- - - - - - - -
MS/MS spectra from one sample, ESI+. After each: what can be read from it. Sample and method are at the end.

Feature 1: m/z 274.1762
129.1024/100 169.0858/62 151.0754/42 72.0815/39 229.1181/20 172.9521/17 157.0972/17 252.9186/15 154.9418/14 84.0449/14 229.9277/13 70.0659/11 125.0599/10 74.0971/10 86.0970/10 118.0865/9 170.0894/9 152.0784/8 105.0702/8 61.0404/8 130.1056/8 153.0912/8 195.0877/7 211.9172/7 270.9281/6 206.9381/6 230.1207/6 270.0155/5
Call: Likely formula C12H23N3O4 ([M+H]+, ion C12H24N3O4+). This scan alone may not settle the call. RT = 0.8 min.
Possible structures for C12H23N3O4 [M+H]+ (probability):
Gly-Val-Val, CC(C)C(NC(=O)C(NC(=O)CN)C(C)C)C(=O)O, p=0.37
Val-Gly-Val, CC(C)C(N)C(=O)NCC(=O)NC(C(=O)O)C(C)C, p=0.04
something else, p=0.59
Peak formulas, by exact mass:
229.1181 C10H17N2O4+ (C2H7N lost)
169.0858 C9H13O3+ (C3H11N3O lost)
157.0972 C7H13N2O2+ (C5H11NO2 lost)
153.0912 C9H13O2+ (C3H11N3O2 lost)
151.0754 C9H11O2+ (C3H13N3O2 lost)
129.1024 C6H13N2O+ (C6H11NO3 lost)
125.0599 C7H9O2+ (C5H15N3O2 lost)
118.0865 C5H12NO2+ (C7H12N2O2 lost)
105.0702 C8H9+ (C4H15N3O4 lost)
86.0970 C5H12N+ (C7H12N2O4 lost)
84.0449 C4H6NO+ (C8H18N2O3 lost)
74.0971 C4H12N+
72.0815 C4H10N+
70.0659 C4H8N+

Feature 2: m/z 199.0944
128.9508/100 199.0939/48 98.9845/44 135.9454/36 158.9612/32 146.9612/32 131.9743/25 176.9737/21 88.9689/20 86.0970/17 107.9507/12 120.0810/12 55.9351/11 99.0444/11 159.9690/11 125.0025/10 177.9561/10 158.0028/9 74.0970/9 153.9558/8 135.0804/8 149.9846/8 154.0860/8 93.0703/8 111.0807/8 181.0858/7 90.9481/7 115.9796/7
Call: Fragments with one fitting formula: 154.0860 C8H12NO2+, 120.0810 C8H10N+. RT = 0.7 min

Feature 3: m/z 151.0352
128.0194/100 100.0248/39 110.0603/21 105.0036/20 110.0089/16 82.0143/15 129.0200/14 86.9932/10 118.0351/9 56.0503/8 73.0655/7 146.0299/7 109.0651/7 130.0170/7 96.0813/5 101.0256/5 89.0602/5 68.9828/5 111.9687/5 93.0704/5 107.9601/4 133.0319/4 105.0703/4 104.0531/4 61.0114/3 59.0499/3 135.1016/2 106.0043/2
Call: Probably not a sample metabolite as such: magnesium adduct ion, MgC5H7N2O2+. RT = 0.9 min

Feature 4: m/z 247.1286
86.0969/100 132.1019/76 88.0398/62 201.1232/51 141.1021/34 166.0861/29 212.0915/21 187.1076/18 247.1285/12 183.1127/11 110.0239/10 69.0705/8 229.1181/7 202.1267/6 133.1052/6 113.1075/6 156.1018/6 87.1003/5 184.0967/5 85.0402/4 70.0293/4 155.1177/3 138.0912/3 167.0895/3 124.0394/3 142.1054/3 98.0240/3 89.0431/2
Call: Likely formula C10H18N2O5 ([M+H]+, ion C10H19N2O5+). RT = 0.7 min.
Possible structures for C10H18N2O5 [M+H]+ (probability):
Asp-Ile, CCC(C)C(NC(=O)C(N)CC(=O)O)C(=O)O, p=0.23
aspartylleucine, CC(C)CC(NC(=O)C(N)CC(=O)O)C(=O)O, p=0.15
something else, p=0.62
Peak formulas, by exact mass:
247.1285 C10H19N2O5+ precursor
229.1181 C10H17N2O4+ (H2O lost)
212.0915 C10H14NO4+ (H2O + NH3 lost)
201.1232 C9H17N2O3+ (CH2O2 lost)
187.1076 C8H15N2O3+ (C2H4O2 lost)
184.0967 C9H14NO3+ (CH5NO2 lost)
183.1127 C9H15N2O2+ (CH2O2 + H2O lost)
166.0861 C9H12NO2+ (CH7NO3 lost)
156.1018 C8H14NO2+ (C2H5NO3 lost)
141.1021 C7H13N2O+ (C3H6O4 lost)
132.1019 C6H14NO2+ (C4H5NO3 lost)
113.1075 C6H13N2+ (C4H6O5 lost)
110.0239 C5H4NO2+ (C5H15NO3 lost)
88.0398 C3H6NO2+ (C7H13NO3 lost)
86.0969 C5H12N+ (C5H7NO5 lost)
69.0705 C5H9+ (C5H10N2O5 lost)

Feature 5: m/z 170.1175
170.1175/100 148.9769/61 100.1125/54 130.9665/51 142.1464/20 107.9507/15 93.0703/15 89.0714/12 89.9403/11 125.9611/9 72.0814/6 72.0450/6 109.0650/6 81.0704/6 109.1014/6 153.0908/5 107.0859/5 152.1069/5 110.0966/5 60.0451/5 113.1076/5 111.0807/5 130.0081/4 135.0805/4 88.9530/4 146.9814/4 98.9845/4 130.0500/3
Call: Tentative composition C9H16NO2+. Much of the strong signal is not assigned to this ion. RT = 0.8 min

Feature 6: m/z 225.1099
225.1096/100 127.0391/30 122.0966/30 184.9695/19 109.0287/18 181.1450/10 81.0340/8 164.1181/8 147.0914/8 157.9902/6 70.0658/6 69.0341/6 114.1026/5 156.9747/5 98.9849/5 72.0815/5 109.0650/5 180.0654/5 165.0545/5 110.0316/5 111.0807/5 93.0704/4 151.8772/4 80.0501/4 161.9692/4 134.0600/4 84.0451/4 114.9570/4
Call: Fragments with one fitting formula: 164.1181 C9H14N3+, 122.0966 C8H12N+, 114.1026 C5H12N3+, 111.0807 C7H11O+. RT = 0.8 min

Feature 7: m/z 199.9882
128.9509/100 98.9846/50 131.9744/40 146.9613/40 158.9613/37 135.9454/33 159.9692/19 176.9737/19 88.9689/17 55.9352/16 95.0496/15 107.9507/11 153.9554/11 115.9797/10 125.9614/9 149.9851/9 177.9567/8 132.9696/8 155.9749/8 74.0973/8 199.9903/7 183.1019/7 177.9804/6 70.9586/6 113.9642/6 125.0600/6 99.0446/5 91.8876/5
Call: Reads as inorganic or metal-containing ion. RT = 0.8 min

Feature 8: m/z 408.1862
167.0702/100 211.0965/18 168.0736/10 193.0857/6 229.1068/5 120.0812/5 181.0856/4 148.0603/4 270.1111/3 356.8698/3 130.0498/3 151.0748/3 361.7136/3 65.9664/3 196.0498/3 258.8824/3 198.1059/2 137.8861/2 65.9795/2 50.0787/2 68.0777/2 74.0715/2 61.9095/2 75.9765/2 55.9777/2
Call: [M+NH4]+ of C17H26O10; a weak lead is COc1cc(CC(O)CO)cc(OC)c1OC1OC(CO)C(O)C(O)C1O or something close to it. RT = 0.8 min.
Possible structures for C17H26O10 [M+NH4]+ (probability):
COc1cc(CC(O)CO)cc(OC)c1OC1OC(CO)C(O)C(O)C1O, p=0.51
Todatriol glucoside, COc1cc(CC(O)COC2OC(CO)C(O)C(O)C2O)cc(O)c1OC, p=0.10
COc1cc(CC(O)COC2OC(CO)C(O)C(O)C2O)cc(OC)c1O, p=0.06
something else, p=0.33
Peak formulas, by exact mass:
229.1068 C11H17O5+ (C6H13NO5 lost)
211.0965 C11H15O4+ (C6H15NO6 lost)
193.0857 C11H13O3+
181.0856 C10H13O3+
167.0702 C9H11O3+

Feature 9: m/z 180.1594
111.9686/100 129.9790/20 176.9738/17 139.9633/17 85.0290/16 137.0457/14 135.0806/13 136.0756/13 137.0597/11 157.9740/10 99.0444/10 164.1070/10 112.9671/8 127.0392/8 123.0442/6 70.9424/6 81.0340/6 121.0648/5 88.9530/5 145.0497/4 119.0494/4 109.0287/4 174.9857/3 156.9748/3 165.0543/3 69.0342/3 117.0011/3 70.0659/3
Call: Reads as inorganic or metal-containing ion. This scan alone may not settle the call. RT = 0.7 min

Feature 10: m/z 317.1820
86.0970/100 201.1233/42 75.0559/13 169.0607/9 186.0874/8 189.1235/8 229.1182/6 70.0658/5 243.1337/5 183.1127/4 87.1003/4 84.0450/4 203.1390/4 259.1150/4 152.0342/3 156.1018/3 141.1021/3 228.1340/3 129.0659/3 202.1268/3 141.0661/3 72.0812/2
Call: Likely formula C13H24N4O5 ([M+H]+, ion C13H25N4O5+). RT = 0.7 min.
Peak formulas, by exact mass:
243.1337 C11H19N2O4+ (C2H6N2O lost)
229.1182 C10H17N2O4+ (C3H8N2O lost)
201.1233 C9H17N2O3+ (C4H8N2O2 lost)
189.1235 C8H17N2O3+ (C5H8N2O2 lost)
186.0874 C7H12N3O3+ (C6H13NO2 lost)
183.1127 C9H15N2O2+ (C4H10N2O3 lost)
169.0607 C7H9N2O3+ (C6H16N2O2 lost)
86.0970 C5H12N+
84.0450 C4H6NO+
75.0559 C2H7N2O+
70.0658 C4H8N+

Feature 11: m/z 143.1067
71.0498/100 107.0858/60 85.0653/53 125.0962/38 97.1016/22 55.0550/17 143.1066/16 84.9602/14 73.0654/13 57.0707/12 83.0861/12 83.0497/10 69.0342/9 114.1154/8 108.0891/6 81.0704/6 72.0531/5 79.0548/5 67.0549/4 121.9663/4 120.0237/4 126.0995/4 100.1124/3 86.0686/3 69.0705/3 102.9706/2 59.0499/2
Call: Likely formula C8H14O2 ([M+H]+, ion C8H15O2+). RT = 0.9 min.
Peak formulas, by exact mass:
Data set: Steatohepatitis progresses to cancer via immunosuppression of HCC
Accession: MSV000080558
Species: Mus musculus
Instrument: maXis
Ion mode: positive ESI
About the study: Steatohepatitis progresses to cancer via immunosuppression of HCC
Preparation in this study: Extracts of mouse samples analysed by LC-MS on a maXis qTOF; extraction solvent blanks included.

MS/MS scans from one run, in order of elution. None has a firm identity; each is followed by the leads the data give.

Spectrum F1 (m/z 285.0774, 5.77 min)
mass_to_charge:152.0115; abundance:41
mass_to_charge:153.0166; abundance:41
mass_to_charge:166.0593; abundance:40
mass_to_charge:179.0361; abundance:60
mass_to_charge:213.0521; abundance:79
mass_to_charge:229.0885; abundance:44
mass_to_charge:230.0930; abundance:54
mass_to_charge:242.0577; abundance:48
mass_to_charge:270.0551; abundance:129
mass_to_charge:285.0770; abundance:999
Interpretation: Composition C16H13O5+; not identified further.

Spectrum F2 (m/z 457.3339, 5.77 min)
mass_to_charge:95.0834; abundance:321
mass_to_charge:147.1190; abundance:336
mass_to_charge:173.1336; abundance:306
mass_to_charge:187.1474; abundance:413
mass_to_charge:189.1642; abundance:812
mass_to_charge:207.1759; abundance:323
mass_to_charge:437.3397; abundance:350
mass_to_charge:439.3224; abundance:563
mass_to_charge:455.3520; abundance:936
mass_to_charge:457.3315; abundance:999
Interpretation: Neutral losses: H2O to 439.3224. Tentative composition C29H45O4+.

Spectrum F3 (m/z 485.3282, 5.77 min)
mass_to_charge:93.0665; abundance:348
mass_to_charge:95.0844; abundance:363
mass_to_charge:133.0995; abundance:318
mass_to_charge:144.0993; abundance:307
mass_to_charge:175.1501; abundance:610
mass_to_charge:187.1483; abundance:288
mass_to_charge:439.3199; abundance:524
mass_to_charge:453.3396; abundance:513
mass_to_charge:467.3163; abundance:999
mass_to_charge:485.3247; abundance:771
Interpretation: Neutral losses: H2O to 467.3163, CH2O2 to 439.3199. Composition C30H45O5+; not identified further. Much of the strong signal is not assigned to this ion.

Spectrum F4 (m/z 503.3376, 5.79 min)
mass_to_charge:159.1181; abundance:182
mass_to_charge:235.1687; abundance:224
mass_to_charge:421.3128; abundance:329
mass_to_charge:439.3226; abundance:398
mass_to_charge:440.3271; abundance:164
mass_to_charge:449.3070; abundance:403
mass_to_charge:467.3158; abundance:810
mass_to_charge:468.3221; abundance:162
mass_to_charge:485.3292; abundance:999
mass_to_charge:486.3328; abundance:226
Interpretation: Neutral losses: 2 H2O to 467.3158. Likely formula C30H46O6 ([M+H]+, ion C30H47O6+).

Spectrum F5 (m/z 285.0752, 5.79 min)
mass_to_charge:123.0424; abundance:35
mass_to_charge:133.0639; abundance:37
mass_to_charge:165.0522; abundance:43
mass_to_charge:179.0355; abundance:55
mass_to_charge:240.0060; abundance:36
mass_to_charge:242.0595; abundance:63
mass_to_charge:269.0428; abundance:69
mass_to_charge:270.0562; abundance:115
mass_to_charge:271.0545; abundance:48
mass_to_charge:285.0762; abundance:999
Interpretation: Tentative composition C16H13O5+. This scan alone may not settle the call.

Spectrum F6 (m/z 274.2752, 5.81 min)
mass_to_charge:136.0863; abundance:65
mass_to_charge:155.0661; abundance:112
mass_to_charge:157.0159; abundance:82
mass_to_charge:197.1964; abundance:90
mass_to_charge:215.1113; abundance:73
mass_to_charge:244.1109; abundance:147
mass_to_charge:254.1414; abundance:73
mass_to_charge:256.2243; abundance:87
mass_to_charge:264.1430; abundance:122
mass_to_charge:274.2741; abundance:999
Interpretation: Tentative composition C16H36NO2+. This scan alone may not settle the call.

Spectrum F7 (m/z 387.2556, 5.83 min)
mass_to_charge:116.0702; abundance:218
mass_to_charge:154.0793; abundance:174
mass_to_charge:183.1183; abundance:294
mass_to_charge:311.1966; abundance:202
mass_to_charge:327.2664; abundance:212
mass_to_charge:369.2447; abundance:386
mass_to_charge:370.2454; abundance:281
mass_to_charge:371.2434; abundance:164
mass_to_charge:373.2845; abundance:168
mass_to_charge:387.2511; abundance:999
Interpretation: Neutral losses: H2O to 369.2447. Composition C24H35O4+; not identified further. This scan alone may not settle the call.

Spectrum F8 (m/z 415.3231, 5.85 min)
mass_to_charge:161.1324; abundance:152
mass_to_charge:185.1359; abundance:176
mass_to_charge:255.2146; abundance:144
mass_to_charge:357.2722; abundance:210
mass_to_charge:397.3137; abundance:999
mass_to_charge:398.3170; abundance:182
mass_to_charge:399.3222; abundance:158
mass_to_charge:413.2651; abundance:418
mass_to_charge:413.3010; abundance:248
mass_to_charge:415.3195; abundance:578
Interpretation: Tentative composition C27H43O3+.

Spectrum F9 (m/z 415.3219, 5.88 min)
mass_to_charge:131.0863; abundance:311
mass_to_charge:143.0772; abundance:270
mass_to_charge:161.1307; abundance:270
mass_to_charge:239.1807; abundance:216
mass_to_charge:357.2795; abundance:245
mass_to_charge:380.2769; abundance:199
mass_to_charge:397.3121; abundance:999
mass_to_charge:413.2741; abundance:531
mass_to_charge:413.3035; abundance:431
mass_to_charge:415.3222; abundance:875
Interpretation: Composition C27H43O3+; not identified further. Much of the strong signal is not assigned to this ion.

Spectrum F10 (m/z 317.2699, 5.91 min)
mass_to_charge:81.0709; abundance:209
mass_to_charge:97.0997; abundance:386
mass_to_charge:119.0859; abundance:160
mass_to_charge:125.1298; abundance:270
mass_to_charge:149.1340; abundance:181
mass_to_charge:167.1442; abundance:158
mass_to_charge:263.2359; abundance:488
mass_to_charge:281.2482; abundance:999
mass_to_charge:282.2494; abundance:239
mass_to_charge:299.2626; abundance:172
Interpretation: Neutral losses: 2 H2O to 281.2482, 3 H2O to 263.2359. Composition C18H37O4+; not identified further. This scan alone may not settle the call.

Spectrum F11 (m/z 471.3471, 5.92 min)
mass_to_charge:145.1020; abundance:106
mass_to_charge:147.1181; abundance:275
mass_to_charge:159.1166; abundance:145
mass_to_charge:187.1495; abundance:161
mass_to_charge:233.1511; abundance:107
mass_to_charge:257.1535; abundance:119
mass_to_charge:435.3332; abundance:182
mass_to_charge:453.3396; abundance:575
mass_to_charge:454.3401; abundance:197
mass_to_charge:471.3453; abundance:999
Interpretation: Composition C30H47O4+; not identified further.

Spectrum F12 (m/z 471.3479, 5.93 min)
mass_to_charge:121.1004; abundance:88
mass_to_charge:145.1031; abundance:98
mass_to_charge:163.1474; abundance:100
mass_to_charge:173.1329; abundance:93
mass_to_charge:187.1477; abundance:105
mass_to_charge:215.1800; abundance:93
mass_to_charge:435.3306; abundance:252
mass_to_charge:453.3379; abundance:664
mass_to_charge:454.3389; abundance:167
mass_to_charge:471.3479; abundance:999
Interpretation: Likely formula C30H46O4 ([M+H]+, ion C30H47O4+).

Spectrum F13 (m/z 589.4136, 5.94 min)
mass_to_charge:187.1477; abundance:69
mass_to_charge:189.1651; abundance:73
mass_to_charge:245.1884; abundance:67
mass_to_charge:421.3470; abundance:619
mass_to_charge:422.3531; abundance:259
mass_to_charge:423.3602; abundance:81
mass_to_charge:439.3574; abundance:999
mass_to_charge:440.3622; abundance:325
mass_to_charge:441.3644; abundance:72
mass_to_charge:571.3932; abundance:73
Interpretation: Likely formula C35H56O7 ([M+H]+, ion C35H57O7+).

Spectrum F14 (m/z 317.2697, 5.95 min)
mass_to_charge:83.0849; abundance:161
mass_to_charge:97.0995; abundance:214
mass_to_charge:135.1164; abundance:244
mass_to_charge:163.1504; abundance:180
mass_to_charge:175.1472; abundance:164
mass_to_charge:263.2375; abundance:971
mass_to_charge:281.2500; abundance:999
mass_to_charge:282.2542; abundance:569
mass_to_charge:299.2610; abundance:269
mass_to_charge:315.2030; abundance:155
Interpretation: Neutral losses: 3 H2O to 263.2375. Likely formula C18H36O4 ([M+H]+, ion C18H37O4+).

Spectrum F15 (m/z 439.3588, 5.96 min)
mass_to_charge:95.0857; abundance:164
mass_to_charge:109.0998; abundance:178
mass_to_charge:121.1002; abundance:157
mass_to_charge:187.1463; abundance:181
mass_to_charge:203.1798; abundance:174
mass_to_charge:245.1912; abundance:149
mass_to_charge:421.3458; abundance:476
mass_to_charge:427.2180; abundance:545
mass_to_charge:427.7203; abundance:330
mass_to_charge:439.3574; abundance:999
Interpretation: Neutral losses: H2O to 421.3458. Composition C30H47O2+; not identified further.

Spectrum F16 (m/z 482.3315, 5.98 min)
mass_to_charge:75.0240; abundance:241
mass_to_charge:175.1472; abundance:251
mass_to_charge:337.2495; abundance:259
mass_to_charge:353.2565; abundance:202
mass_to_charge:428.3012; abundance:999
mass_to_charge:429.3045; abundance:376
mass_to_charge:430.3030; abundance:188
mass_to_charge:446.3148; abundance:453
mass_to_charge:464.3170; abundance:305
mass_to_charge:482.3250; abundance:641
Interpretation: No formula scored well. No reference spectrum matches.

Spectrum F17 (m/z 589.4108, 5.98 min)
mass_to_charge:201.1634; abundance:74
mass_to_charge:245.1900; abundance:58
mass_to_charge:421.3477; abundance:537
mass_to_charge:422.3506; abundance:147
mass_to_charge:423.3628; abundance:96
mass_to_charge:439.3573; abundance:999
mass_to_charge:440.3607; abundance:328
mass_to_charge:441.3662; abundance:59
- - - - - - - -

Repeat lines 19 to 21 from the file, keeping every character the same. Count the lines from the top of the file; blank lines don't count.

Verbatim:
86.0970 C5H12N+ (C7H12N2O4 lost)
84.0449 C4H6NO+ (C8H18N2O3 lost)
74.0971 C4H12N+